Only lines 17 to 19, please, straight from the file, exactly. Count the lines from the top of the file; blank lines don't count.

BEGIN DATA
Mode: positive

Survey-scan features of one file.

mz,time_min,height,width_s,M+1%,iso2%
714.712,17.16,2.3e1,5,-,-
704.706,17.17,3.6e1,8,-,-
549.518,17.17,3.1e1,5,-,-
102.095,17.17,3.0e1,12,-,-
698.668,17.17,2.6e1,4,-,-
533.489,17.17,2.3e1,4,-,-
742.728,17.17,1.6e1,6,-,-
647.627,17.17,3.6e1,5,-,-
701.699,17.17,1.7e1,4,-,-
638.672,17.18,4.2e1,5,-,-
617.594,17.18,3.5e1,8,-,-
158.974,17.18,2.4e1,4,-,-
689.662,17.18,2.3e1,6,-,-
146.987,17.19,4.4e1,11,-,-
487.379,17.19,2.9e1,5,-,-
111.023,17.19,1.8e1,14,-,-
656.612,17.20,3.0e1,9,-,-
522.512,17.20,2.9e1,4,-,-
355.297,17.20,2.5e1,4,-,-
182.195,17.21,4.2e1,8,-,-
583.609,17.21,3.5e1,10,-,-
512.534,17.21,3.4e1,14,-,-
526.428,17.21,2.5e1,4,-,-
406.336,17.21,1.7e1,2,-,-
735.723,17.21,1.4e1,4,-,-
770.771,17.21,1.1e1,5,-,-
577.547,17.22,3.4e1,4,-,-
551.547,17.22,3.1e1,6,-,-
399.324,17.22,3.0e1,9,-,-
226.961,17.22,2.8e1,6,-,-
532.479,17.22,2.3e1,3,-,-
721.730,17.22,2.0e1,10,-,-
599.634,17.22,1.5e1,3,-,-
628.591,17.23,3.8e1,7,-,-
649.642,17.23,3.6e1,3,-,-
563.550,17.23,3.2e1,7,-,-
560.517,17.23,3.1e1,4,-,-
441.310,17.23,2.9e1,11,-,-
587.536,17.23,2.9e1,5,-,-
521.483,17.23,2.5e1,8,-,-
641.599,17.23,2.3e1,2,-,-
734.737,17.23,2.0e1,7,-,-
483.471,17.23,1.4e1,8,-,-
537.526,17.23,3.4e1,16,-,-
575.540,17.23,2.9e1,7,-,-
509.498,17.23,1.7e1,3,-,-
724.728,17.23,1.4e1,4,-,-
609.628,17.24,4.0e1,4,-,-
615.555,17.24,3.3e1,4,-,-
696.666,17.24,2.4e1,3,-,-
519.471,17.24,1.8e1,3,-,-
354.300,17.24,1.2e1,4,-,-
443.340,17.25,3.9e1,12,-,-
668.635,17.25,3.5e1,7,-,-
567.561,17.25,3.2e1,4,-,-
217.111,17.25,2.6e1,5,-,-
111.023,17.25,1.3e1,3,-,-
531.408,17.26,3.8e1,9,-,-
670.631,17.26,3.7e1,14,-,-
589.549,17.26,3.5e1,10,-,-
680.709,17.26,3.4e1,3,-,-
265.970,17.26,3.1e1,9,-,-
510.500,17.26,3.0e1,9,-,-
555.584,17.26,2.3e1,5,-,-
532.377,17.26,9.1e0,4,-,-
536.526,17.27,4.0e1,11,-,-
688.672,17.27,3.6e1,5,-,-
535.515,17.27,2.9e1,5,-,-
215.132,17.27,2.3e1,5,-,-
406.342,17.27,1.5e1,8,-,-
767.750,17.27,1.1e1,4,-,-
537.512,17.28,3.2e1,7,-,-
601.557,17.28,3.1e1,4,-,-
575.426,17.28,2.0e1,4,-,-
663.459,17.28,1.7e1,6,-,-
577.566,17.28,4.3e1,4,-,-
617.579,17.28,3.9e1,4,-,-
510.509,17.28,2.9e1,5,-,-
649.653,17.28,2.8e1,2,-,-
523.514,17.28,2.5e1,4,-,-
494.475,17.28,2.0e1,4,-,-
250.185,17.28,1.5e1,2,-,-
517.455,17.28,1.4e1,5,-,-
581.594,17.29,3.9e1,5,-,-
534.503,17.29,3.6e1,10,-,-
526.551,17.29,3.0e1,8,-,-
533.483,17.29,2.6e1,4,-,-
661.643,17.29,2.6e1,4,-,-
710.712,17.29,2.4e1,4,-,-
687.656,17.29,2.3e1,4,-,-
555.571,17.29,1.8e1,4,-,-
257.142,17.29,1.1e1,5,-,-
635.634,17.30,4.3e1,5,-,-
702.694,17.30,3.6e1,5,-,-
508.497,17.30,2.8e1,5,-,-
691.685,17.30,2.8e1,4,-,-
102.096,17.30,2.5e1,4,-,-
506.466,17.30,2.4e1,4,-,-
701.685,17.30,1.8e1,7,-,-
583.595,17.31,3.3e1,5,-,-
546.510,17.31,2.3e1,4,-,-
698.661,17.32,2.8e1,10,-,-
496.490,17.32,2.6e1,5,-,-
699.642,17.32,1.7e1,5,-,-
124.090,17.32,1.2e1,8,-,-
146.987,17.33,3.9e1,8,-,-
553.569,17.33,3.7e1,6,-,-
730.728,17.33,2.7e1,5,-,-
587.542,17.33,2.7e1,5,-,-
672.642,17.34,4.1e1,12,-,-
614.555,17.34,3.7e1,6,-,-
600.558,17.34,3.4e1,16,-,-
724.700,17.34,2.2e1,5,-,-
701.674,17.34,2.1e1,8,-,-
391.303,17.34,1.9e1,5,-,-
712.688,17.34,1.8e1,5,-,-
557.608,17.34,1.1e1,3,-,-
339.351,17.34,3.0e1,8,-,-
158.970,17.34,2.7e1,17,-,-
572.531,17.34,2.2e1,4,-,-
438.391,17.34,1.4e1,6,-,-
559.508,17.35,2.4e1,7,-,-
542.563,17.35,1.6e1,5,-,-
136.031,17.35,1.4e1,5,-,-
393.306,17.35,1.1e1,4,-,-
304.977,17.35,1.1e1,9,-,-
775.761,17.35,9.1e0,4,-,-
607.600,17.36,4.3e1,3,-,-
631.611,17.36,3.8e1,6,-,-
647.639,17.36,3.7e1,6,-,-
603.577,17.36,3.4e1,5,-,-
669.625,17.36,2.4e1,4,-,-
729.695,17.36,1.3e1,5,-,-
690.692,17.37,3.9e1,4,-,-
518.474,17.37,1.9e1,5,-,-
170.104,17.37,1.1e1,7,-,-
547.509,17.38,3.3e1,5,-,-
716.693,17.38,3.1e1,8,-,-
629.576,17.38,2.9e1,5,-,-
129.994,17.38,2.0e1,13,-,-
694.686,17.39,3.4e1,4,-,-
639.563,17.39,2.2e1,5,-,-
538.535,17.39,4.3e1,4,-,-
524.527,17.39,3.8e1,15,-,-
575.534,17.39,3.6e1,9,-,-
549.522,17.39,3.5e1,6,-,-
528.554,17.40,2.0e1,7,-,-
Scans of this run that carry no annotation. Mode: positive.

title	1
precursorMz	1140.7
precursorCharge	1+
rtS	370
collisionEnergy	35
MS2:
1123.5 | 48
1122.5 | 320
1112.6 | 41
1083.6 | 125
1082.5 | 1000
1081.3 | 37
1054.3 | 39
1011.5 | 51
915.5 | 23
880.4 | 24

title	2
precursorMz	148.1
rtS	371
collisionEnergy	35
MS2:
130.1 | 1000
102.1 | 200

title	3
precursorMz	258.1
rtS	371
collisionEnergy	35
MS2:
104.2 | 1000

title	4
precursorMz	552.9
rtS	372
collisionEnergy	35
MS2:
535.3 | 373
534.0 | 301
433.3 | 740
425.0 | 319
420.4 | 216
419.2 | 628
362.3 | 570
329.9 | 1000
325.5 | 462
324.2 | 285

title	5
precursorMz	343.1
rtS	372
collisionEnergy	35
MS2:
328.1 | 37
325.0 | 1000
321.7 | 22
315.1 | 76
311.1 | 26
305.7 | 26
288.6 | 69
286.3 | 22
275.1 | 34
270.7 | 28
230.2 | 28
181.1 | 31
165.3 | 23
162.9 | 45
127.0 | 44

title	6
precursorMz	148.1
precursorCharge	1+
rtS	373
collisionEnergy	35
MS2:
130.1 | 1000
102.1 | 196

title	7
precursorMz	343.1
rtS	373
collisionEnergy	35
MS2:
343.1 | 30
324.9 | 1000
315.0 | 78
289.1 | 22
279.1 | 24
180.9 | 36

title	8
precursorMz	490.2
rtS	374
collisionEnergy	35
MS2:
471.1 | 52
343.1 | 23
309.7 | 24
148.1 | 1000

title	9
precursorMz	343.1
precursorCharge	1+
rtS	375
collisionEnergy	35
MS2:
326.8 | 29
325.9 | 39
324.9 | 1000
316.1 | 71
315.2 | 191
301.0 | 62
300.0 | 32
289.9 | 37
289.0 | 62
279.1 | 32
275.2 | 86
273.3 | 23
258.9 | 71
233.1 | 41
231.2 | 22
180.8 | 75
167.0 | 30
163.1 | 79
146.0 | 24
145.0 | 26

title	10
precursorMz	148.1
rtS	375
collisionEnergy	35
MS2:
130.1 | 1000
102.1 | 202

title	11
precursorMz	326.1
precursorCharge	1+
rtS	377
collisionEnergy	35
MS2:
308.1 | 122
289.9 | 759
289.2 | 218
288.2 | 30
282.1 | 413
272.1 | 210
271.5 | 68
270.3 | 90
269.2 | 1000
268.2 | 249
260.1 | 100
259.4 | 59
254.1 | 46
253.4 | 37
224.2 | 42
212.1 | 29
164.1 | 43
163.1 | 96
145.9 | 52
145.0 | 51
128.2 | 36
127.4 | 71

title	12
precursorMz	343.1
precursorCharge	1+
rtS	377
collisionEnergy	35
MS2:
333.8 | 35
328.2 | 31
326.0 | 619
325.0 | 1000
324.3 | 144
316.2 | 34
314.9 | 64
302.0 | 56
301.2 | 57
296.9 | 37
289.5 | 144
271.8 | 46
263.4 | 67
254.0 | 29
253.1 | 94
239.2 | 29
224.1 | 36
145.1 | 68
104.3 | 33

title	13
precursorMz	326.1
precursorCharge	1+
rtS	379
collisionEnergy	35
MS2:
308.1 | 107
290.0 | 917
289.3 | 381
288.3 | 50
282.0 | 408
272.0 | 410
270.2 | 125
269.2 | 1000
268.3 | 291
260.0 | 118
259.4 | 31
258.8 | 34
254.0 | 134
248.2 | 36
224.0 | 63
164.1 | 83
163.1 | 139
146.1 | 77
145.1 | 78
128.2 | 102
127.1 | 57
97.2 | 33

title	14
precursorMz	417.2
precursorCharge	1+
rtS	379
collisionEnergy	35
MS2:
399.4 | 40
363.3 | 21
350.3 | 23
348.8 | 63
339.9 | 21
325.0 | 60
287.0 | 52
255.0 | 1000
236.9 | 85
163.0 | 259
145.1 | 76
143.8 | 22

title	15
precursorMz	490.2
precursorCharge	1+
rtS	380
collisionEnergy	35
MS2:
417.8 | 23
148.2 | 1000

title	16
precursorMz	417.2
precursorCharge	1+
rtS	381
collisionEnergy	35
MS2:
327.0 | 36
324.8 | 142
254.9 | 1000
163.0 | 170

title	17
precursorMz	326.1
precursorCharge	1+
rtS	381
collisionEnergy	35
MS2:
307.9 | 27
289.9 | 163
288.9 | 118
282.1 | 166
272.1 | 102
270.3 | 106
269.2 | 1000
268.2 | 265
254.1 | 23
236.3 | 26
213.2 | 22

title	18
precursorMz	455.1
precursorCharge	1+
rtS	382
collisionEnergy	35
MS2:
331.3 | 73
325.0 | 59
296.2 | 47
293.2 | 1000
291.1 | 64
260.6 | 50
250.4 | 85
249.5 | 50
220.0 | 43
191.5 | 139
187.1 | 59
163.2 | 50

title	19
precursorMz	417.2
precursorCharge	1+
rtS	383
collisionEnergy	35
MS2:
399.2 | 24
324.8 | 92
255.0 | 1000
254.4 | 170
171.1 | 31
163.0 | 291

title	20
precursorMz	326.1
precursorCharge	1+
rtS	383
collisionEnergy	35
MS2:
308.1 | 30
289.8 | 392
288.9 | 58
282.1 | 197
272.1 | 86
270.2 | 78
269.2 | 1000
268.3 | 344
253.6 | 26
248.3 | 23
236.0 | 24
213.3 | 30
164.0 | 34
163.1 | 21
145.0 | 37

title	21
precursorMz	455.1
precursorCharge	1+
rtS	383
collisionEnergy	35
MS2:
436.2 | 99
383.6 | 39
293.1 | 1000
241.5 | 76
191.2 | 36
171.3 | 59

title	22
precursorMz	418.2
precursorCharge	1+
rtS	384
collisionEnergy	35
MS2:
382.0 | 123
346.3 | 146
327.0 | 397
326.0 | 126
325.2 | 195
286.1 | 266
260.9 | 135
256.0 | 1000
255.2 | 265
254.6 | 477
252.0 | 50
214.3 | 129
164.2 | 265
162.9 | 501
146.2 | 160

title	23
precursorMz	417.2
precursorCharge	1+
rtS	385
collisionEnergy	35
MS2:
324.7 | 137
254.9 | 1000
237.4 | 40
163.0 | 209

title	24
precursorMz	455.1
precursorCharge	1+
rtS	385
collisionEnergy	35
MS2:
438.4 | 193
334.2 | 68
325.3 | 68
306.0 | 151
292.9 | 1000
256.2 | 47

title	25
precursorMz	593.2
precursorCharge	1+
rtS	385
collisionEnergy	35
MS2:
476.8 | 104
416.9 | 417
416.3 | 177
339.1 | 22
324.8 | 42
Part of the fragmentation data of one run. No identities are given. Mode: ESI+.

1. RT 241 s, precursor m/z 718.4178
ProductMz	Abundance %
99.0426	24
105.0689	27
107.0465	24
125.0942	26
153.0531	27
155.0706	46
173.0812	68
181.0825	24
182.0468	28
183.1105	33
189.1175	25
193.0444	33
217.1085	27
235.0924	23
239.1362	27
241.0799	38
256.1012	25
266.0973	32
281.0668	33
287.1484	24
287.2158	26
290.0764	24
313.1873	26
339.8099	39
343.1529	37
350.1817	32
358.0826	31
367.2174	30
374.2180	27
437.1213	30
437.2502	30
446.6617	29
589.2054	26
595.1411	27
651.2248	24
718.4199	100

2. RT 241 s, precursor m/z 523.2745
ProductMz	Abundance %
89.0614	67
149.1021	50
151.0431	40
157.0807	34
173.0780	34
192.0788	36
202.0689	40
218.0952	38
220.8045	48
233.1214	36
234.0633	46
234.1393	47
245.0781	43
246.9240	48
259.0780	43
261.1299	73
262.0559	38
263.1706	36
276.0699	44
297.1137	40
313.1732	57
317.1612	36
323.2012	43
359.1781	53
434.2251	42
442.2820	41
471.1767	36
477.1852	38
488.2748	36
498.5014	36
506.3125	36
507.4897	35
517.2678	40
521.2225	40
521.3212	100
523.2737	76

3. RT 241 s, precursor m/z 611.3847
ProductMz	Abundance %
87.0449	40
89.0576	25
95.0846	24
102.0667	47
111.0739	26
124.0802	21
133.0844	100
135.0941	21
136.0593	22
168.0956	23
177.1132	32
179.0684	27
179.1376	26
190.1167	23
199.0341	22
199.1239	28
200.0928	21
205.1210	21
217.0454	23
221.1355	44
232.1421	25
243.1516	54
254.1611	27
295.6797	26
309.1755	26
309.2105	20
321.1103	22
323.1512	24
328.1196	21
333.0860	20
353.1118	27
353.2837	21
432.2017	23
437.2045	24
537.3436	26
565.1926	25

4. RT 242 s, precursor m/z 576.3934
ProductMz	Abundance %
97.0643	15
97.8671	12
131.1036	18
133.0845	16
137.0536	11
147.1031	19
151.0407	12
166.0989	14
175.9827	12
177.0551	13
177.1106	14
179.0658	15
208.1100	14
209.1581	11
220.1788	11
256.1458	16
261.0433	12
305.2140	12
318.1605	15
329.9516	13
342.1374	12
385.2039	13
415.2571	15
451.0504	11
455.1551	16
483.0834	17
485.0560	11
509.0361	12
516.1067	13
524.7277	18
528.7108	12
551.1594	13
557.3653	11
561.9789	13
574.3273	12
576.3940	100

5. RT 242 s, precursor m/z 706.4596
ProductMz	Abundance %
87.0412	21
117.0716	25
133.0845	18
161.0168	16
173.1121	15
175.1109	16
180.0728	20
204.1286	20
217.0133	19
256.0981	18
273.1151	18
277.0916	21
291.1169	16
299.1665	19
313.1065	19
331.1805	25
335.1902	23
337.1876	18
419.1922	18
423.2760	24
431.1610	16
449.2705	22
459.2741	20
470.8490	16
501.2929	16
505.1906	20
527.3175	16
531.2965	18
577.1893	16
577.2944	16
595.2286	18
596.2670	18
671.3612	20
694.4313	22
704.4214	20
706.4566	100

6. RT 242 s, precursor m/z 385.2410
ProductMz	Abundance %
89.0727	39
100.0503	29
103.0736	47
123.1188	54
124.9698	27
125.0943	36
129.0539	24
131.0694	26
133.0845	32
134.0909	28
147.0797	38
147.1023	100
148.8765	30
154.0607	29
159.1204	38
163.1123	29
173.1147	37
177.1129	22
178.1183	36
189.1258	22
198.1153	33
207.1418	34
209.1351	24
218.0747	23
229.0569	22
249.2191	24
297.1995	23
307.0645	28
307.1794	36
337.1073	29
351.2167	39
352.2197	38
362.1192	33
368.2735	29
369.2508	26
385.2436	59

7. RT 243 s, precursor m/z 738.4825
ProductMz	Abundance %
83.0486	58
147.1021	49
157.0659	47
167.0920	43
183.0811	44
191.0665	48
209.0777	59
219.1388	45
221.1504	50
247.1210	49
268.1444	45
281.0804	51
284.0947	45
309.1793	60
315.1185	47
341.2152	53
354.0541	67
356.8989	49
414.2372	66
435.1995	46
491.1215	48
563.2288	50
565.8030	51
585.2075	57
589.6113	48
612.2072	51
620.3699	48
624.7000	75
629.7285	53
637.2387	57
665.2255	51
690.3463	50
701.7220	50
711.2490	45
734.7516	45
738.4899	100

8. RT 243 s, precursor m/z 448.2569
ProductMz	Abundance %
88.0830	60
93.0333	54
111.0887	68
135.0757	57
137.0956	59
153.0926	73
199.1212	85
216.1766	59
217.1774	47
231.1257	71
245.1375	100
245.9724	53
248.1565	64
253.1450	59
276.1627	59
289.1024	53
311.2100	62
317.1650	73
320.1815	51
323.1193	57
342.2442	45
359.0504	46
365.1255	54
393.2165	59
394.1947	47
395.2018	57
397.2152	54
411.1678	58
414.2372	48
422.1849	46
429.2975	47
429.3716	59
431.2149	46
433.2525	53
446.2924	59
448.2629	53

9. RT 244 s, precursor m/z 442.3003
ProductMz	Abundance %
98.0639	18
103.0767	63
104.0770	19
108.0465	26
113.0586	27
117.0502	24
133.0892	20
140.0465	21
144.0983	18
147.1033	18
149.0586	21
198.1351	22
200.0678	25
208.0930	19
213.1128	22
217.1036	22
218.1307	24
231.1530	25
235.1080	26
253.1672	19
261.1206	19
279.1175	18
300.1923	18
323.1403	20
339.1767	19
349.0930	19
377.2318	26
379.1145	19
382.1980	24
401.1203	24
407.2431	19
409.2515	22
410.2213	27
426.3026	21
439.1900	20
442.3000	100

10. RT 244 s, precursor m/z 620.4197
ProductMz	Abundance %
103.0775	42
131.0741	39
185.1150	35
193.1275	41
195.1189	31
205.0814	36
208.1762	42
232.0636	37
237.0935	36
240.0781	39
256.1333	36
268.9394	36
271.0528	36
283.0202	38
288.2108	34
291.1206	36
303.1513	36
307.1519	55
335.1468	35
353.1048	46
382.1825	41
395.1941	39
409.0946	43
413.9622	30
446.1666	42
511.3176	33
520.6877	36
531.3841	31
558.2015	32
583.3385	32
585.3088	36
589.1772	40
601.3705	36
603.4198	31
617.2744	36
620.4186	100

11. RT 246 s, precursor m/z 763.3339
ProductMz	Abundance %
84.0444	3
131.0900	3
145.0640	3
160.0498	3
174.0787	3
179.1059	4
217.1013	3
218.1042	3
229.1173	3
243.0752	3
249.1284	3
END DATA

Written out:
146.987,17.19,4.4e1,11,-,-
487.379,17.19,2.9e1,5,-,-
111.023,17.19,1.8e1,14,-,-